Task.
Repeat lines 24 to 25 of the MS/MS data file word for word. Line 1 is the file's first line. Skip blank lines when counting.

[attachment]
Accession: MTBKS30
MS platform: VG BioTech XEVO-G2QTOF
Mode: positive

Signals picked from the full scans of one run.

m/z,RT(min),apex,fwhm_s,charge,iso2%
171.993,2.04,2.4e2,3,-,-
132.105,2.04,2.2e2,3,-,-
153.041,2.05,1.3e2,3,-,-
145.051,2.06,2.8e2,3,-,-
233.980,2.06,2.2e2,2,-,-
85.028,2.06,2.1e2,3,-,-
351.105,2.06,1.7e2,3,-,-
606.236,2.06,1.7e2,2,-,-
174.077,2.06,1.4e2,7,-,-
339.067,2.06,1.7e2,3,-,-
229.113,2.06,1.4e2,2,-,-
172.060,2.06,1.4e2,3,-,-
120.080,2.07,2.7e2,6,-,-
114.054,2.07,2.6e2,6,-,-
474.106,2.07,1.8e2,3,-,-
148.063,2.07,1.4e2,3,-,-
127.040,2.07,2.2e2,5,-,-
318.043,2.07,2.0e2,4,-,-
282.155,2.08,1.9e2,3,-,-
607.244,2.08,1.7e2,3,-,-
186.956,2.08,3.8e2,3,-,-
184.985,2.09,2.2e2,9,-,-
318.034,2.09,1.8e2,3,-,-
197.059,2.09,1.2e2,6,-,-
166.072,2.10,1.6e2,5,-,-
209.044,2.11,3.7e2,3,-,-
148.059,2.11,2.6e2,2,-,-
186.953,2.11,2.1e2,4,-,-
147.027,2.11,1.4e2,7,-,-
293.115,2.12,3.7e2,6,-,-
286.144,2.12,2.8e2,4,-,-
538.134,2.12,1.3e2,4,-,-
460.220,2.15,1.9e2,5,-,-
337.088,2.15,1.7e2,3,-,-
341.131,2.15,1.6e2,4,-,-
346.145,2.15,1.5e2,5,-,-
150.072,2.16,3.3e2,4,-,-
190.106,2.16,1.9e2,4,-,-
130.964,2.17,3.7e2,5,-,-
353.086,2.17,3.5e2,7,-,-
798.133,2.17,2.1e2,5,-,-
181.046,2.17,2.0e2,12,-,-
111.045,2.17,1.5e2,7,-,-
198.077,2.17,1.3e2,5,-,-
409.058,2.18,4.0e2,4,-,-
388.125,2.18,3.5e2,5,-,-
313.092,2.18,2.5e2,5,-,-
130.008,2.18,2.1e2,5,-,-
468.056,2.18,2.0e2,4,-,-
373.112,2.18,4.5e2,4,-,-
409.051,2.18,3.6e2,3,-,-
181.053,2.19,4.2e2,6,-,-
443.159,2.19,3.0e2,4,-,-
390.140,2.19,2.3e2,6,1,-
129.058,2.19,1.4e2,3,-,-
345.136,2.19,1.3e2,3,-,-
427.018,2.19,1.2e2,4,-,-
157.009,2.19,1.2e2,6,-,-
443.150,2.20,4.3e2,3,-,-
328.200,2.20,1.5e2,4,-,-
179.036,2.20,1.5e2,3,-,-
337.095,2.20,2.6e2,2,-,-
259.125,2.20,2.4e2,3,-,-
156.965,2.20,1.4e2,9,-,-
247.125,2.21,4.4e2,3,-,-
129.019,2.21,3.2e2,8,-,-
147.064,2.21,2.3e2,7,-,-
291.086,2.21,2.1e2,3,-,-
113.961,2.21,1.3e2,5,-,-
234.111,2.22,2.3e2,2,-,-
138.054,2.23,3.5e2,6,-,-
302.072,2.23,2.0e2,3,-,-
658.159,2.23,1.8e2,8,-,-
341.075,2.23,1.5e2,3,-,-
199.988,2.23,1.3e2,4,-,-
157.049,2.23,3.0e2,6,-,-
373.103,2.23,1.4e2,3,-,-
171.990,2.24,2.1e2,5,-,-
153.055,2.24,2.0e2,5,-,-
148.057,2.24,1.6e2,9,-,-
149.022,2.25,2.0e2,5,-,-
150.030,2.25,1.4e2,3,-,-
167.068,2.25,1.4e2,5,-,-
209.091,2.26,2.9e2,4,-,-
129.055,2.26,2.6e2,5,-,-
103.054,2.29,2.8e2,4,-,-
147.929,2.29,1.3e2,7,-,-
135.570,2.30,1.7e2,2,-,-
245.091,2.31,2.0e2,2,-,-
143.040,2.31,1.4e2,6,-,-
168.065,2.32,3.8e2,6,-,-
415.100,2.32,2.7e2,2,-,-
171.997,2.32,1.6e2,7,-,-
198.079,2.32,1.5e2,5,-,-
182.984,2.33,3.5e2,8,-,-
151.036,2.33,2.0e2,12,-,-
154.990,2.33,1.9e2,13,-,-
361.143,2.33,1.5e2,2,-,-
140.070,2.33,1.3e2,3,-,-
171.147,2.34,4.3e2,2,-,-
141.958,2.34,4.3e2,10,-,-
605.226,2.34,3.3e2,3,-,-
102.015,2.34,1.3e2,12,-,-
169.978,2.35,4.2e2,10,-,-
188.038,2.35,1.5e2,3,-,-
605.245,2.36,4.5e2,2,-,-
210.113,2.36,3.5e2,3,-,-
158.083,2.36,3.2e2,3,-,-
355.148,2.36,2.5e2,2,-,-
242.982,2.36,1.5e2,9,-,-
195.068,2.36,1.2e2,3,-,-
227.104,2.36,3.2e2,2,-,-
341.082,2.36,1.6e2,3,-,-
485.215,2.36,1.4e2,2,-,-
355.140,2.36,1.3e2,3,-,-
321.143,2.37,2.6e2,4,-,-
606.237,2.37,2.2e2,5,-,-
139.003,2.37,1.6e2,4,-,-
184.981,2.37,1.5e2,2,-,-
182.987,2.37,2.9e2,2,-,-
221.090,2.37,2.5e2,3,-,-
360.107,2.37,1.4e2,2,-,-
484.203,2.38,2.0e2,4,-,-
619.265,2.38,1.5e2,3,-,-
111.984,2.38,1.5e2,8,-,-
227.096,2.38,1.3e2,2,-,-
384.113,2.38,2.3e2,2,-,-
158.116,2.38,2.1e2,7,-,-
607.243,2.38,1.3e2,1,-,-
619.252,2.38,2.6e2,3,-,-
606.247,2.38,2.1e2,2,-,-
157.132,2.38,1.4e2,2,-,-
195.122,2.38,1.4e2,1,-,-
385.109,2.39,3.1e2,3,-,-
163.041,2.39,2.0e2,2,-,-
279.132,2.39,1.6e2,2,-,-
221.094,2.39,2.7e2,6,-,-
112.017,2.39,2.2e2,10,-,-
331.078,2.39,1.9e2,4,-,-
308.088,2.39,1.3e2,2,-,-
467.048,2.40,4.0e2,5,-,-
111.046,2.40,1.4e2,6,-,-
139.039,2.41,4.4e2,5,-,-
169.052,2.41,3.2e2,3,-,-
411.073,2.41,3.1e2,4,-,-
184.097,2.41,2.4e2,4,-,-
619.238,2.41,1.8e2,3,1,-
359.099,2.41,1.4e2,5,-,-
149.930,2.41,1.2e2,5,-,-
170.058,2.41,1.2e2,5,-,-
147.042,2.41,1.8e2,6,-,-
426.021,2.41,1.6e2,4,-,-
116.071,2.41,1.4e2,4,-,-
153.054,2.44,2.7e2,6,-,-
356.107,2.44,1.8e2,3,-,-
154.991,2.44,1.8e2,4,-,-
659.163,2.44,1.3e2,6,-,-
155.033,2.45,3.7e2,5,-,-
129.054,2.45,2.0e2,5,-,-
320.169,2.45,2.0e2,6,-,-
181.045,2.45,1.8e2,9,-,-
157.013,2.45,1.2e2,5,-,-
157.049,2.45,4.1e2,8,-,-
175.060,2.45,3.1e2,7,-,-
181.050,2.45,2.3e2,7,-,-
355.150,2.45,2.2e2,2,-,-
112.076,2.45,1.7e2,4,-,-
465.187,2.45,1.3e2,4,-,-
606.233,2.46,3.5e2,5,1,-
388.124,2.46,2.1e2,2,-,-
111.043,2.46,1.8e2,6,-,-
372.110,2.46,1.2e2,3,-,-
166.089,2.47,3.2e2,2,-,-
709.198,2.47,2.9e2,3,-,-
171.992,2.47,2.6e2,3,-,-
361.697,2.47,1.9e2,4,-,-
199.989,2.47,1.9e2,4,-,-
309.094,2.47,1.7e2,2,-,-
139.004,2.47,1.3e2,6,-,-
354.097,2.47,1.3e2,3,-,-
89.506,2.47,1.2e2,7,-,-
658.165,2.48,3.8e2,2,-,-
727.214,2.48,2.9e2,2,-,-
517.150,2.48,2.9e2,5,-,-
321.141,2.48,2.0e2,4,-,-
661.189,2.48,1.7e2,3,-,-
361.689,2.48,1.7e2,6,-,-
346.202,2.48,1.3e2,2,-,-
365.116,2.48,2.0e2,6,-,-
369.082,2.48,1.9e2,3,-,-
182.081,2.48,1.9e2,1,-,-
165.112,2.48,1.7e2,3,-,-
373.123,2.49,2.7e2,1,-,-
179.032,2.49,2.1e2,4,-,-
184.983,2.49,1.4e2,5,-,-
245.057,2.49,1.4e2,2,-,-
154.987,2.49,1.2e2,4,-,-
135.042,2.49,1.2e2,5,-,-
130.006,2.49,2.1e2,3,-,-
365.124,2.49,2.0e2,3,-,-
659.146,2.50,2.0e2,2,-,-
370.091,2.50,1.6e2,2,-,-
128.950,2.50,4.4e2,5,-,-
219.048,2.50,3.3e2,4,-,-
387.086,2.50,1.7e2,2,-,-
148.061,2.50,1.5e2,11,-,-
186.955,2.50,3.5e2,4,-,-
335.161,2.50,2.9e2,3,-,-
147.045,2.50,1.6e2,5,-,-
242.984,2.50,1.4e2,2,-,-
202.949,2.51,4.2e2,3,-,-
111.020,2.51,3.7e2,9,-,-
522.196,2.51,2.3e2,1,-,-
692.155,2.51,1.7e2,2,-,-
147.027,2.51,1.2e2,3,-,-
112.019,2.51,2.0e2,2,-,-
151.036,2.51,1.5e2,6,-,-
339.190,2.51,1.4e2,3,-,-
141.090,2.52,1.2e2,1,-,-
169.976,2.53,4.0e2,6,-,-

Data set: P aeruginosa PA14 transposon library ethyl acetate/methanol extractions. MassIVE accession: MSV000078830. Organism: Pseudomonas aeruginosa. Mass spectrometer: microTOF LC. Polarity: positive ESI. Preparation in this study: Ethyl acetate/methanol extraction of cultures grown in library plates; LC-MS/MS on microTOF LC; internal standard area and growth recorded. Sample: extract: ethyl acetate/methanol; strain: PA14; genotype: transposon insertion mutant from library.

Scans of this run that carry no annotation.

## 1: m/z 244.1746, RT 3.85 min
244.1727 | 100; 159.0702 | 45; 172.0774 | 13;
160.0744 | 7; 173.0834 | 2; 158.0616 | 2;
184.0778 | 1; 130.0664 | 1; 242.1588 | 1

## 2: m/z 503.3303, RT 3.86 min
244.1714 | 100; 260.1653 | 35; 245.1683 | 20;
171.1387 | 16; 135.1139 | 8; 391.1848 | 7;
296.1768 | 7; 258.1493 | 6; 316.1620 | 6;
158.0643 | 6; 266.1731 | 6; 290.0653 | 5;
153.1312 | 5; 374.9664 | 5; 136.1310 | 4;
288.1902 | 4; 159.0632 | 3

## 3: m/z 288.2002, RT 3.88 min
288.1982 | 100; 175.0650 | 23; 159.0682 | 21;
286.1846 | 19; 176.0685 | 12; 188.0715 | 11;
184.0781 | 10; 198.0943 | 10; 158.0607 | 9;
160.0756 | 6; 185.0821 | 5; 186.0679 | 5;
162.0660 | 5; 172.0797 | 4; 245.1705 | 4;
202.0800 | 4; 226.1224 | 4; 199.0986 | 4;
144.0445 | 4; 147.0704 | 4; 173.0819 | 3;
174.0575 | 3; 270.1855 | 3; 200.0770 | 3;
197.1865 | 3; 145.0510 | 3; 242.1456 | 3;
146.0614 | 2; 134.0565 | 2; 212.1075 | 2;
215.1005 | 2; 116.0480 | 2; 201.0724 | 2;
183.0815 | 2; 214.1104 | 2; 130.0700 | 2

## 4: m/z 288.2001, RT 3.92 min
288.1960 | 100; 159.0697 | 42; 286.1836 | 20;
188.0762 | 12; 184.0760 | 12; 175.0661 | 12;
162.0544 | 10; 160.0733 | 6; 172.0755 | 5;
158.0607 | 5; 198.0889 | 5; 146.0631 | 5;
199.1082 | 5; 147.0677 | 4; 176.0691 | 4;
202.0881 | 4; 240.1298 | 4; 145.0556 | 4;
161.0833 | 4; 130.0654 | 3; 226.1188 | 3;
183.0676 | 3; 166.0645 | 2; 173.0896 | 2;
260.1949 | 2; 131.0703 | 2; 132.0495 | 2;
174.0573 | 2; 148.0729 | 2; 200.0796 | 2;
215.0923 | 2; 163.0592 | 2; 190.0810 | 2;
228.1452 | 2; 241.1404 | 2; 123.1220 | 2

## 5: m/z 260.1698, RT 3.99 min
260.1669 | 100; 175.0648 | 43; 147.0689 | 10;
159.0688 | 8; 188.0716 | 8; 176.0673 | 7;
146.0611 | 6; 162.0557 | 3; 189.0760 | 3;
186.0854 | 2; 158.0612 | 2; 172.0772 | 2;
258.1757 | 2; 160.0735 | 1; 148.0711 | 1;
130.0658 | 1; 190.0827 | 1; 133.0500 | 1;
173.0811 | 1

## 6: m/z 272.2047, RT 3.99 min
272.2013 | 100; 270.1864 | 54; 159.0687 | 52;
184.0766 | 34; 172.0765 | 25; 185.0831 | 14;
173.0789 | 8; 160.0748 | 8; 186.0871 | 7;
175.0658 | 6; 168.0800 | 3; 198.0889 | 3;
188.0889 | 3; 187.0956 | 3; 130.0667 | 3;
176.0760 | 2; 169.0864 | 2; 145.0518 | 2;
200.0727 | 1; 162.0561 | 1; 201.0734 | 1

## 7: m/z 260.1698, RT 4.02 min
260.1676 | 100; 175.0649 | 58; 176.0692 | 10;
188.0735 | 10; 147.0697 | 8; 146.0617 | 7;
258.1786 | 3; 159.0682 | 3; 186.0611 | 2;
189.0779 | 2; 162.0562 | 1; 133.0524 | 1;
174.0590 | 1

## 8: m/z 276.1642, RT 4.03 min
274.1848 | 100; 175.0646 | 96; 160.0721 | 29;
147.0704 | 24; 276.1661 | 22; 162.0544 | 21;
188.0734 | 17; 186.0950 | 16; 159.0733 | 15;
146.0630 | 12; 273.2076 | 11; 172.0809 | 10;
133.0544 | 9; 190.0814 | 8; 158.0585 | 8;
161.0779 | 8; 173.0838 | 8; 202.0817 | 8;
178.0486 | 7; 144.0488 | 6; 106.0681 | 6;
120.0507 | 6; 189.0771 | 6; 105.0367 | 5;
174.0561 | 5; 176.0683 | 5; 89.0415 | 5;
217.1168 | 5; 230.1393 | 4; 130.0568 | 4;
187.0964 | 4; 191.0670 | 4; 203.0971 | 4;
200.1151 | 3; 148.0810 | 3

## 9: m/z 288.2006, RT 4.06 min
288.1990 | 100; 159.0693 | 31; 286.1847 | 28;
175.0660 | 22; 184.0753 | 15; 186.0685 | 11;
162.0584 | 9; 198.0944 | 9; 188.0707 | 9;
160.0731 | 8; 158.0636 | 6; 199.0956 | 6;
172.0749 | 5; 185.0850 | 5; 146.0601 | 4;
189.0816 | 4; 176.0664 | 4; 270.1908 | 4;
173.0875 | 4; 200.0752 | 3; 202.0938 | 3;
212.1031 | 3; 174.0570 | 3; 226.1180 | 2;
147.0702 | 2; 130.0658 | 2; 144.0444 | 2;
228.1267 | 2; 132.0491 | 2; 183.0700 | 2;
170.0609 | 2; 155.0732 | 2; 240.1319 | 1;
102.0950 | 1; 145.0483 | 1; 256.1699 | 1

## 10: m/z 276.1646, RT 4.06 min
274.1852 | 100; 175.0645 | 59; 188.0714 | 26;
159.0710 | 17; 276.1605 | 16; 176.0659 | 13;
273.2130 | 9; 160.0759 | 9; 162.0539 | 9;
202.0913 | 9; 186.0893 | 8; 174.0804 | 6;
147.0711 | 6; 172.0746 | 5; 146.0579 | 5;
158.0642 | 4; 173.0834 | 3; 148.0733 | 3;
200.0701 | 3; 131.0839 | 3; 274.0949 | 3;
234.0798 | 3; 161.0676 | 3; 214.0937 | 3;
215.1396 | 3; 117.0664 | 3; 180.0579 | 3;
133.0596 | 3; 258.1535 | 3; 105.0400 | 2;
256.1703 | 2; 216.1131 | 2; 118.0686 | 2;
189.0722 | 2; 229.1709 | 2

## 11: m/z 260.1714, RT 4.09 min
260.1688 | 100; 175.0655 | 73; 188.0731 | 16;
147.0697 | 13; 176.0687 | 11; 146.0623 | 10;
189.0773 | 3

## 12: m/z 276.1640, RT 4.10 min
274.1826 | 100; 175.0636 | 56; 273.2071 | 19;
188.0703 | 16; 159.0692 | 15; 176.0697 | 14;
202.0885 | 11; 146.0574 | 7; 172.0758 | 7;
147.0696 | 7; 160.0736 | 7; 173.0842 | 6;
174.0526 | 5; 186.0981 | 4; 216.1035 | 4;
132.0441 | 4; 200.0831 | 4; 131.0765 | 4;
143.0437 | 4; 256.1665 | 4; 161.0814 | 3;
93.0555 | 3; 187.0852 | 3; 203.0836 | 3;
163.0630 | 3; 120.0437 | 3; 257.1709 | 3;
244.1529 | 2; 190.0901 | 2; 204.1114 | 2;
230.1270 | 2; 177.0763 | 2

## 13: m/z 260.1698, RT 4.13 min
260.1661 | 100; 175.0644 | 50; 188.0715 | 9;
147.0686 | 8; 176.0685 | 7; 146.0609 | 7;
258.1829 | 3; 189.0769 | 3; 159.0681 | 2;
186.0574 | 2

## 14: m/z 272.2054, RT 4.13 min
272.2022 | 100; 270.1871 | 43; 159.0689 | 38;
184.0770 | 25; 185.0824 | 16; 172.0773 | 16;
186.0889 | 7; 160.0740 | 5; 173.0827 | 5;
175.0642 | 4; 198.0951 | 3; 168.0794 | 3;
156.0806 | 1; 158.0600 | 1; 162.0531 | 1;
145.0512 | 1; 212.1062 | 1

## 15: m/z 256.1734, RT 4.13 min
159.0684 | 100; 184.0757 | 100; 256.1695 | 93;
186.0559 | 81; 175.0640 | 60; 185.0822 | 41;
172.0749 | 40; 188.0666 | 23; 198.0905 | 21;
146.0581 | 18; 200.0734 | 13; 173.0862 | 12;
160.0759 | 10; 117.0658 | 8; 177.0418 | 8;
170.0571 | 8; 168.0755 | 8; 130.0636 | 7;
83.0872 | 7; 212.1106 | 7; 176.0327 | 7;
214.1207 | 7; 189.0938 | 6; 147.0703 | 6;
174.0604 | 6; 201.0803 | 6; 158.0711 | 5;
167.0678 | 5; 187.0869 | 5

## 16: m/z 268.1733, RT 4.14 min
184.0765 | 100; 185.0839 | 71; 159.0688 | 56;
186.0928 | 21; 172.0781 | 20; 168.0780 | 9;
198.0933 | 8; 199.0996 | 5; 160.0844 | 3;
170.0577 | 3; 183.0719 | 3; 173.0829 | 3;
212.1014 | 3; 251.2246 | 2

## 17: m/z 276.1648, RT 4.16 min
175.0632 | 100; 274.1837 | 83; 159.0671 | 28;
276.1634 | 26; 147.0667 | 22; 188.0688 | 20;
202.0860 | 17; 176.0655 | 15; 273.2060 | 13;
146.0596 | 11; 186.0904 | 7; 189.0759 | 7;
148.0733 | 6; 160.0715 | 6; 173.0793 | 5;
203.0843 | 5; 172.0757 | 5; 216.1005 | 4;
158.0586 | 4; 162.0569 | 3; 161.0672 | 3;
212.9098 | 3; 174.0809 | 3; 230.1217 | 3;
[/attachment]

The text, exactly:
282.155,2.08,1.9e2,3,-,-
607.244,2.08,1.7e2,3,-,-